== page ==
As part of our community blog content at ON THE MOVE, we present our interview series, where we invite movers to bring their thoughts not only on the physical move but on the intensely personal experience of moving house. Here we explore the spirituality and psychology of Home and why where we live means so much to us. We want to hear your story, please share it with us.
By Sherrill Layton
WINTER is a time of gearing down. It's unfortunate that I do not have any more snowfall to goggle at, because it's one of my fondest childhood memories. The alarm goes off for school and, with any luck, it was something by The Beatles, the most excellent get-ready-for-school music ever. You could tell just by the weight of the air that it had snowed. A silent weight loaded with questions that you know will have to sit tight without answers, possibly forever. A silence that wraps you and lifts you up under the arms a little, nudging you to listen more closely. An intimate silence that you try to shy away from by instantaneously making noise... a swift run to the windows, the pull of the curtain, and voila! I would say that I could put those moments on my top-five Glee List.
There is a quick acquaintance with memories of the quietness first felt on wakening on those mornings. As the forehead slowly made its way to rest on a freezing pane of glass in innocent reverence—bow to powers—I finally realize, WINTER is alive. My breath, witnessed by that chilly platitude, offended no one and made itself a wee dewy canvas for window hearts.
I love Israel. I love living in Israel. I love everything about it and can honestly say I love the LAND of Israel as much as those who live in the Land. The Land of Israel provides for us so many opportunities to do Mitzvot, such as Shemitta, Terumot and Maasrot (tithing our fruits before eating). One of those Mitzvot (which actually ALSO applies outside of Israel!) is one known as Orlah.
The mitzva of Orlah is that during the first three years after a fruit tree is planted, one may not have ANY benefit from the fruit that grows. In the Fourth year, the fruit is known as Netta Reva’i and has a level of Kedusha (holiness) to it. The “years” are determined by Tu B’Shvat and with this significant day occurring this evening and tomorrow (corresponding to 25 January 2016), the fruit that grows after this point is fruit that we we will be permitted to eat!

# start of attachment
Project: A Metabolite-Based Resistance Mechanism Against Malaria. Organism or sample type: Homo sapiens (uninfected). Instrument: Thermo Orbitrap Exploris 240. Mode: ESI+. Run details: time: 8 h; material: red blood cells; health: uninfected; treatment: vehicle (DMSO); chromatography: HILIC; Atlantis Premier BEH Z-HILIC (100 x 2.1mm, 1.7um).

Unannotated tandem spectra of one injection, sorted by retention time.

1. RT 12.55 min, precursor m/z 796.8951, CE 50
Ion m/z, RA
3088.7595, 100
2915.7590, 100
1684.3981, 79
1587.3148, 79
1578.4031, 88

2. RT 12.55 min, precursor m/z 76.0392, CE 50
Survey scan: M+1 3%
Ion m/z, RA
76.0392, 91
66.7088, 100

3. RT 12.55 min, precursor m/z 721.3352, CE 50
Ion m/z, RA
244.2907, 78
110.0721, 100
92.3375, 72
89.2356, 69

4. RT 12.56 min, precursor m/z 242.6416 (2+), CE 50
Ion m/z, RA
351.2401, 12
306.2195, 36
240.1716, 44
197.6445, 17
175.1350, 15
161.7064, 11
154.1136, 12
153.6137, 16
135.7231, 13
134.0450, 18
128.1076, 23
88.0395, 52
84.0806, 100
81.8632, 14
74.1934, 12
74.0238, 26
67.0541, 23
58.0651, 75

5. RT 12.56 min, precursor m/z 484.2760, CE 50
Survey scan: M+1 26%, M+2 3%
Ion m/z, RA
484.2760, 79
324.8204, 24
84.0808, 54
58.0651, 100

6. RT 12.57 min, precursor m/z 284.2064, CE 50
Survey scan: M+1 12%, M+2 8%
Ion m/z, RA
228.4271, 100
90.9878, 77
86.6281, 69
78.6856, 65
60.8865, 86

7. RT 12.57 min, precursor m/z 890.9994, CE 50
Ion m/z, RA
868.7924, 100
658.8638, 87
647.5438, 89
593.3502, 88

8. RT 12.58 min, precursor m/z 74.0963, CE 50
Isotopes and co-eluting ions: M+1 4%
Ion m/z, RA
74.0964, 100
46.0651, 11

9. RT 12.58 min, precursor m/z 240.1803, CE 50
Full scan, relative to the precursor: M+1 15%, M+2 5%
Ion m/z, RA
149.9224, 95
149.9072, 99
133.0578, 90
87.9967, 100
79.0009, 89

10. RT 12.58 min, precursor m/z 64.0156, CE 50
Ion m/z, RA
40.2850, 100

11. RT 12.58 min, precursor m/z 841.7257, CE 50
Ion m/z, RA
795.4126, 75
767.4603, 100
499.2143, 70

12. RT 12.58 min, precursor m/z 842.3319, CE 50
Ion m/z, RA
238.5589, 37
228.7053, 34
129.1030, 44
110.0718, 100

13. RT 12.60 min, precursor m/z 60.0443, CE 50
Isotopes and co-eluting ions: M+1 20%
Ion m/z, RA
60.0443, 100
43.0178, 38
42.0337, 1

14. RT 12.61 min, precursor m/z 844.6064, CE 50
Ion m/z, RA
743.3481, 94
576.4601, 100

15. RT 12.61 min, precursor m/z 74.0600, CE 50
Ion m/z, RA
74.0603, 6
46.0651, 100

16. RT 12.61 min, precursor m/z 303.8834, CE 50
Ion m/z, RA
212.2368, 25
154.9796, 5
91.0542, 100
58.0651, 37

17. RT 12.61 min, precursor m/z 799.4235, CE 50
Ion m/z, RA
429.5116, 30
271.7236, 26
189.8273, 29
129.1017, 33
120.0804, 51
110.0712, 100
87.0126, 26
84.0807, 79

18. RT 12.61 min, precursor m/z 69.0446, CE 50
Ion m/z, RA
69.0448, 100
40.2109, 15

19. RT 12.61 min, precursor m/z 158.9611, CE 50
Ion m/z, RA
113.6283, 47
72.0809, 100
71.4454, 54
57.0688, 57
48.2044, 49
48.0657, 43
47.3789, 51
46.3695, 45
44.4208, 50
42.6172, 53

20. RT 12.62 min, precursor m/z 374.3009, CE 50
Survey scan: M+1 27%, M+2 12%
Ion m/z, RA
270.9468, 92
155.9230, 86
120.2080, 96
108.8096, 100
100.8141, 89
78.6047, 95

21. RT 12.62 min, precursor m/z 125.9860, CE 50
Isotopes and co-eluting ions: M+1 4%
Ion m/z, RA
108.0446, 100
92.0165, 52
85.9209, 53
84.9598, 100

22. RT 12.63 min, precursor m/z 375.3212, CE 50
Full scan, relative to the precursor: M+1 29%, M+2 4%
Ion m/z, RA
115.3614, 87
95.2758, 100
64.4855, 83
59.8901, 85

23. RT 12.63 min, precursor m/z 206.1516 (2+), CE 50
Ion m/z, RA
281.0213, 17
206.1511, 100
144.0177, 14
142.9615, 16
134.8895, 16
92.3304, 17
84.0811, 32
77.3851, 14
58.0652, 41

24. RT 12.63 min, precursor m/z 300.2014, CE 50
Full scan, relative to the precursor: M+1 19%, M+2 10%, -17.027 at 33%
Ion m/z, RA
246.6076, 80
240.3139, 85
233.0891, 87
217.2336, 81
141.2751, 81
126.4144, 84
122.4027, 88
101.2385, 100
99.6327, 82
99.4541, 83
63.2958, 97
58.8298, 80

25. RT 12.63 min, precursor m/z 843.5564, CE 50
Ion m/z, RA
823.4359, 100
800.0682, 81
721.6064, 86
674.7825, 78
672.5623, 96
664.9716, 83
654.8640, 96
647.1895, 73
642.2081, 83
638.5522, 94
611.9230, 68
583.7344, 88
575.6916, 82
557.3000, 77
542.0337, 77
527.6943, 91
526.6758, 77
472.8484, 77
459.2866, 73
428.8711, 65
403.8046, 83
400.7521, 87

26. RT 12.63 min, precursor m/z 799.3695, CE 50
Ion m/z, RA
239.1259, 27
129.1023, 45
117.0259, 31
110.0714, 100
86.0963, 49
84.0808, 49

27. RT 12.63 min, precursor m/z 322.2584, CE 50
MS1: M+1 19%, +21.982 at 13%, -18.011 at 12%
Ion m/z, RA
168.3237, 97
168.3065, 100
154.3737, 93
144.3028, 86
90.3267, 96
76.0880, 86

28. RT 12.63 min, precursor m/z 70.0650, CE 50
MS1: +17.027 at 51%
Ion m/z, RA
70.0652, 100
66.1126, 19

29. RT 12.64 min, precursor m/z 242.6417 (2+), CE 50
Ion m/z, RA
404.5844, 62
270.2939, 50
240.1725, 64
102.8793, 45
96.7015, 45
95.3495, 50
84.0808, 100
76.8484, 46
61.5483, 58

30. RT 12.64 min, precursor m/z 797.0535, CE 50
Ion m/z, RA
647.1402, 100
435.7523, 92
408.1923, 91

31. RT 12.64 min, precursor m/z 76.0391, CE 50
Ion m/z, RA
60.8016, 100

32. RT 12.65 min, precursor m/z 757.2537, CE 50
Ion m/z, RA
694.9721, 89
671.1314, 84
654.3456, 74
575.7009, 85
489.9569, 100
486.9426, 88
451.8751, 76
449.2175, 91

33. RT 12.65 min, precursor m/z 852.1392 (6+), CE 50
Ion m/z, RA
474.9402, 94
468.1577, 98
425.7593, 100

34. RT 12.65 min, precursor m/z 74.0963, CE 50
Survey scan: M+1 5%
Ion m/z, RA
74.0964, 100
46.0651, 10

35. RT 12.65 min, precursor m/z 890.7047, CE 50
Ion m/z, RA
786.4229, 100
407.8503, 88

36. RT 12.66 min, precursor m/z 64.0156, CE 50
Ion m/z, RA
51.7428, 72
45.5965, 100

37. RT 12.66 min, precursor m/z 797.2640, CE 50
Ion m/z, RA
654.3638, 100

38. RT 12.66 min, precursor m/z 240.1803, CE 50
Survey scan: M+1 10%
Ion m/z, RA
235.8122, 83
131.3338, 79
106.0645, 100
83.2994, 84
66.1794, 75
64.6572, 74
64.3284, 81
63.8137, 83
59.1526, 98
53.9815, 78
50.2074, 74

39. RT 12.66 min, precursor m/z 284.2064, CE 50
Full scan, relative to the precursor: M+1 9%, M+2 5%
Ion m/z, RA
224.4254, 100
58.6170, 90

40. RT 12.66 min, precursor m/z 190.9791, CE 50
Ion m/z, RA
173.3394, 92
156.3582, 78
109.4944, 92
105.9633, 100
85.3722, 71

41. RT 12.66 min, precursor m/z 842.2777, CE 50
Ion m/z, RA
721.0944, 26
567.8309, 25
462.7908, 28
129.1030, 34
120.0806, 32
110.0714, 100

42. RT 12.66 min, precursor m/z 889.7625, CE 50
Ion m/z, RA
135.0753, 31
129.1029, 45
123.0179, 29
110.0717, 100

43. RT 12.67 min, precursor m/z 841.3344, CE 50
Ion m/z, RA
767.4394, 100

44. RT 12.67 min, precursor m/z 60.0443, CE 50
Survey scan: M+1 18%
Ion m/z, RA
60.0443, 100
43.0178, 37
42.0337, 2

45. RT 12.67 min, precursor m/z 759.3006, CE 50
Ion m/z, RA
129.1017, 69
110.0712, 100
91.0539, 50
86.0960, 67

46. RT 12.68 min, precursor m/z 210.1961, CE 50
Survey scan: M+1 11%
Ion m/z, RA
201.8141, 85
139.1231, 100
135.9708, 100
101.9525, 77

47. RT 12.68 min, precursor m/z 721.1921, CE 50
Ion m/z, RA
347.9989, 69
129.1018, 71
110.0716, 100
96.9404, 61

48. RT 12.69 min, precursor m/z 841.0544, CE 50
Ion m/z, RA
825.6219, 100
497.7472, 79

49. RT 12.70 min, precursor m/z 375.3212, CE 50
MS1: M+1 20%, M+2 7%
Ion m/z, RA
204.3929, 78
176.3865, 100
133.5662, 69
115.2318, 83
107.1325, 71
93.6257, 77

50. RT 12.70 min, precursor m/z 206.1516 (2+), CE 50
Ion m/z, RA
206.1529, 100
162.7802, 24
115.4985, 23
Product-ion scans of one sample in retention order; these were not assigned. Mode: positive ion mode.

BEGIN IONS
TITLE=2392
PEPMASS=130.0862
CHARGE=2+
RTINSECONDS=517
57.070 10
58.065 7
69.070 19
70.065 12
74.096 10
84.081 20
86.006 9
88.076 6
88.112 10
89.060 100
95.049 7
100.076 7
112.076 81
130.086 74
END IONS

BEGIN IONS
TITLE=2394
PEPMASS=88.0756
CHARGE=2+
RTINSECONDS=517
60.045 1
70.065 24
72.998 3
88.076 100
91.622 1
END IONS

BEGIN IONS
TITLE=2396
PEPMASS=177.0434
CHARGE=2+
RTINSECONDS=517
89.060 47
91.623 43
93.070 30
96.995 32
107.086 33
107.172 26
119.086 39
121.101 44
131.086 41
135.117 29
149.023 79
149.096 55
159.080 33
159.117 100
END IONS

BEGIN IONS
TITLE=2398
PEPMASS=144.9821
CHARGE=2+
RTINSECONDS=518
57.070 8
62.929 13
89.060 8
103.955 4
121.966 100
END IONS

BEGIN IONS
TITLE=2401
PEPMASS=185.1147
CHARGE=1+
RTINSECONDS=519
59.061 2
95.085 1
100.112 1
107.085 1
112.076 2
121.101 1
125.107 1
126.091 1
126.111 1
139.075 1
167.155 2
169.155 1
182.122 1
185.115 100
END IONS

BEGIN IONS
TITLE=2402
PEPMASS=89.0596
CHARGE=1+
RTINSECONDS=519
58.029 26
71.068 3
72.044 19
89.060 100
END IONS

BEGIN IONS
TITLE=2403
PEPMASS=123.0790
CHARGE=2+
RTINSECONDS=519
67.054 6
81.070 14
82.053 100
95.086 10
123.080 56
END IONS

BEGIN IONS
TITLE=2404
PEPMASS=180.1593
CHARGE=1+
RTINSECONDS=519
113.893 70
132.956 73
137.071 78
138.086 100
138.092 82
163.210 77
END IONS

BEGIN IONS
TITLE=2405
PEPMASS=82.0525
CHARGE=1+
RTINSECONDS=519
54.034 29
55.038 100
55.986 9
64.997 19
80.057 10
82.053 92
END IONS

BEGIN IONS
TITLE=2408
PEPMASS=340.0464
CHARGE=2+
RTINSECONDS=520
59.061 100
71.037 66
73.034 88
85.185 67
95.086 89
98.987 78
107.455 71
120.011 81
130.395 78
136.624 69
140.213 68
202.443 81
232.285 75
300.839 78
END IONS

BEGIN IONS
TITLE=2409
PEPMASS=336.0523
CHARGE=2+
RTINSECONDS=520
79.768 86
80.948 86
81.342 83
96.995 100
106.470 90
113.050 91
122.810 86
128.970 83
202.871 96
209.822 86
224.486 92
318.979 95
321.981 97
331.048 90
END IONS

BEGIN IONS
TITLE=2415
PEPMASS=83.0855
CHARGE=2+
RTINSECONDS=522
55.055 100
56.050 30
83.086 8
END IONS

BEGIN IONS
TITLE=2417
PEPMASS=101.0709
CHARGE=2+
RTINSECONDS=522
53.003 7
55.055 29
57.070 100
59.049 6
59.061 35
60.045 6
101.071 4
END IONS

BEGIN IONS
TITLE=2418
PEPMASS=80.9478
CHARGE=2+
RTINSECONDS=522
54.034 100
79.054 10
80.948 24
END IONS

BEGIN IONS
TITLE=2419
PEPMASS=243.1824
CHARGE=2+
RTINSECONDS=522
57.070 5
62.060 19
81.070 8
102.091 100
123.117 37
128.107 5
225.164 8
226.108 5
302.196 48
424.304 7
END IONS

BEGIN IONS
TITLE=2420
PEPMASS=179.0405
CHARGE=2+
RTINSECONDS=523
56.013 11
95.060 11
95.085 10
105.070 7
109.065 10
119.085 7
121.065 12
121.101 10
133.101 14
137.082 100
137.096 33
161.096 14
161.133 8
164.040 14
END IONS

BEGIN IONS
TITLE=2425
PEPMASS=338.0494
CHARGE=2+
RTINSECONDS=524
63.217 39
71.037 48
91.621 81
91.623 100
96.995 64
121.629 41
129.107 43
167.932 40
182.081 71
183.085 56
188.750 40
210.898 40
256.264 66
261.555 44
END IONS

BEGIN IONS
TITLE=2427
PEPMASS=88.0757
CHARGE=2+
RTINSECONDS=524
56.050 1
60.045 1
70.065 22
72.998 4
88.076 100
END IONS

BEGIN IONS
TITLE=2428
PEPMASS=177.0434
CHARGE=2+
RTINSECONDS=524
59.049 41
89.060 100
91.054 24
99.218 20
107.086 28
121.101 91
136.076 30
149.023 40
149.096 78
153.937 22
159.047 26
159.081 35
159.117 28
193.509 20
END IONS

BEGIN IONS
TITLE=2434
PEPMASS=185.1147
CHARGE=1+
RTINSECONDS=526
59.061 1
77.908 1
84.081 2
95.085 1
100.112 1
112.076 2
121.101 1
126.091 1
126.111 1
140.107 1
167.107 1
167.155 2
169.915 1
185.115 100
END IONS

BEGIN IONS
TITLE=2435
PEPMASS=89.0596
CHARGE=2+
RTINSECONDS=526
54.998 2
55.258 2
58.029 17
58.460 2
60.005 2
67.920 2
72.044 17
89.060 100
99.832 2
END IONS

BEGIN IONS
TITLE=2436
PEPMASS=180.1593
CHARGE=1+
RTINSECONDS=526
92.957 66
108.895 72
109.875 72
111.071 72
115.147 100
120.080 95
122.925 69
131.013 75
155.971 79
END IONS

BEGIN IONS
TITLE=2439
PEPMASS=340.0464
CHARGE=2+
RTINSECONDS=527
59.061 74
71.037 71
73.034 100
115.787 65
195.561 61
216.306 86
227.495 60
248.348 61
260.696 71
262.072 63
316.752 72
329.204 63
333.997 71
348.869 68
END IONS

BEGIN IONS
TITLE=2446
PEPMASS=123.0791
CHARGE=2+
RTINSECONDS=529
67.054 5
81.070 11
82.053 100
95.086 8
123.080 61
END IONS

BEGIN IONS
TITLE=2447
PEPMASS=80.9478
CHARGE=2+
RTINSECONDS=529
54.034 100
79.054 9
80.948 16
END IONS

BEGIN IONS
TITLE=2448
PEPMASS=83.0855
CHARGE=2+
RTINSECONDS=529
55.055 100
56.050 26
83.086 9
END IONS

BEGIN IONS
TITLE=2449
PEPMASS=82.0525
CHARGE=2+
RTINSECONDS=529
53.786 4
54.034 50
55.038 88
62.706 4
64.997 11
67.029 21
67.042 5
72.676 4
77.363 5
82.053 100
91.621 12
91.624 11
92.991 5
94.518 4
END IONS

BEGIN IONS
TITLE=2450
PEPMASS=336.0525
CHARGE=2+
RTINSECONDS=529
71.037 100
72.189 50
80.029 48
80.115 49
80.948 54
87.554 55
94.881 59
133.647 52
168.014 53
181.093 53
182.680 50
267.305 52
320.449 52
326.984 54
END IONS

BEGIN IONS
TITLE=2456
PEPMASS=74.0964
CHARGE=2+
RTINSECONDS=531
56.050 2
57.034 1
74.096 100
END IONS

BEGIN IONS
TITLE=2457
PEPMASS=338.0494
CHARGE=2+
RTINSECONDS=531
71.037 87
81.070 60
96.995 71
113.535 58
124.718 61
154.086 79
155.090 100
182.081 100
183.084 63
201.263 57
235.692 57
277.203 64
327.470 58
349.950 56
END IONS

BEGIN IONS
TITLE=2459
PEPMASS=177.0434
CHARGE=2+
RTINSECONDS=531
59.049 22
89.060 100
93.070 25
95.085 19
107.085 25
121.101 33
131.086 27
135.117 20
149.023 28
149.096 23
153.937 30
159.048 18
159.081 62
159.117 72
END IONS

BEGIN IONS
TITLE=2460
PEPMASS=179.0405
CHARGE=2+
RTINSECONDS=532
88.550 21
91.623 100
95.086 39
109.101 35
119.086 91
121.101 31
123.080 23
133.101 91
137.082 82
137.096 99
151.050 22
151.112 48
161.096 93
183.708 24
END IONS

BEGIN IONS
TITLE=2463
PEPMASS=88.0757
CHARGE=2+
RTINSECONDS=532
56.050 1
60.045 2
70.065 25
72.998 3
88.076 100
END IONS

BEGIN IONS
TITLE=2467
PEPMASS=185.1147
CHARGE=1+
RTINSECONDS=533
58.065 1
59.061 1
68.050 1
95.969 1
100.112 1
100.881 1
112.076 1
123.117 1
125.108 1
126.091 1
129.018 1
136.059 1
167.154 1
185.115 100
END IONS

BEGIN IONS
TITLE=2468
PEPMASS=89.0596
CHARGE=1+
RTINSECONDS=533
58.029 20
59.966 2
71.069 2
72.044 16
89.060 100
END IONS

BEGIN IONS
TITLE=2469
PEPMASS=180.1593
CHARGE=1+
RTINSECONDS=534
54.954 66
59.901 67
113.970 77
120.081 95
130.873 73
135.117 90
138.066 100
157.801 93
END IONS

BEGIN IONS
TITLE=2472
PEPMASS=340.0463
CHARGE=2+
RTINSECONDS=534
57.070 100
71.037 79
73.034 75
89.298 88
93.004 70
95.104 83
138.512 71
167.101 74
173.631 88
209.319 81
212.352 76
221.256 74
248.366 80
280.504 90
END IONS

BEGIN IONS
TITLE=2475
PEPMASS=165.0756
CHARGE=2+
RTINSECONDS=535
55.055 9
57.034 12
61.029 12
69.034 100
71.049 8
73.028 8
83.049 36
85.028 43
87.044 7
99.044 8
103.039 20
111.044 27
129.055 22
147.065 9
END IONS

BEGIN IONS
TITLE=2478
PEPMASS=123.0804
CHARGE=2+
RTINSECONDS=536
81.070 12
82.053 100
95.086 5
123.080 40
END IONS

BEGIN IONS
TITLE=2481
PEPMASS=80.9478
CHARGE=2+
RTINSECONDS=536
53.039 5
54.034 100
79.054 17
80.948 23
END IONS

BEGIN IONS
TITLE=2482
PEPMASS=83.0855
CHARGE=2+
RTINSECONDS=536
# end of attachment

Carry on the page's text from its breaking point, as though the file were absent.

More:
To understand how special that is, I need to recount the past three years of the trees produce and what we had to do. (We have pomello, clementine, lemon and pomegranate trees). During the first couple of years (a bit less), we had to catch any flower or early-stage fruit before it began to grow and to pick it off the tree and dispose of it. During the past year, since it was a Shemitta year, we picked the mini fruits off the trees and then let them sit for some time before disposing of them, since they had Kedushat Shvi’it.
That means that for three years, we SAW the fruit in its early stages but could not allow them to come to fruition nor have any benefit from them. From the day they were planted, we knew that only AFTER Tu B’Shvat 5776 could we finally have use of and eat the new fruits that grow after that point. We watched hundreds of fruits grow, that we could not use…and abstaining meant keeping a Mitzva!
Now, we plan to try and make the first new crops extra special this year. In the time of the Bet HaMikdash, when a new fruit of the Seven Species began to grow, the farmer would wrap a thread around the new fruit. Once that fruit became ripe, the fruit was taken to Yerushalayim and subject to the Bikurim process.
While we only have one tree that is of the Seven Species, we will still take these steps with all of our new fruits! The plan is to tie a thread around the first new fruits of each tree. Once the items reach maturity, we will take them to Jerusalem and eat them there as a “remembrance” of Bikurim. But, more importantly, it will be in honor of our having awaited this time patiently for three years and then consuming the bounty of the Land of Israel in the holiest city in the Land. We will take that which has inherent Kedusha (Netta Reva’i) and eat it in the City that Hashem deemed the holiest on Earth.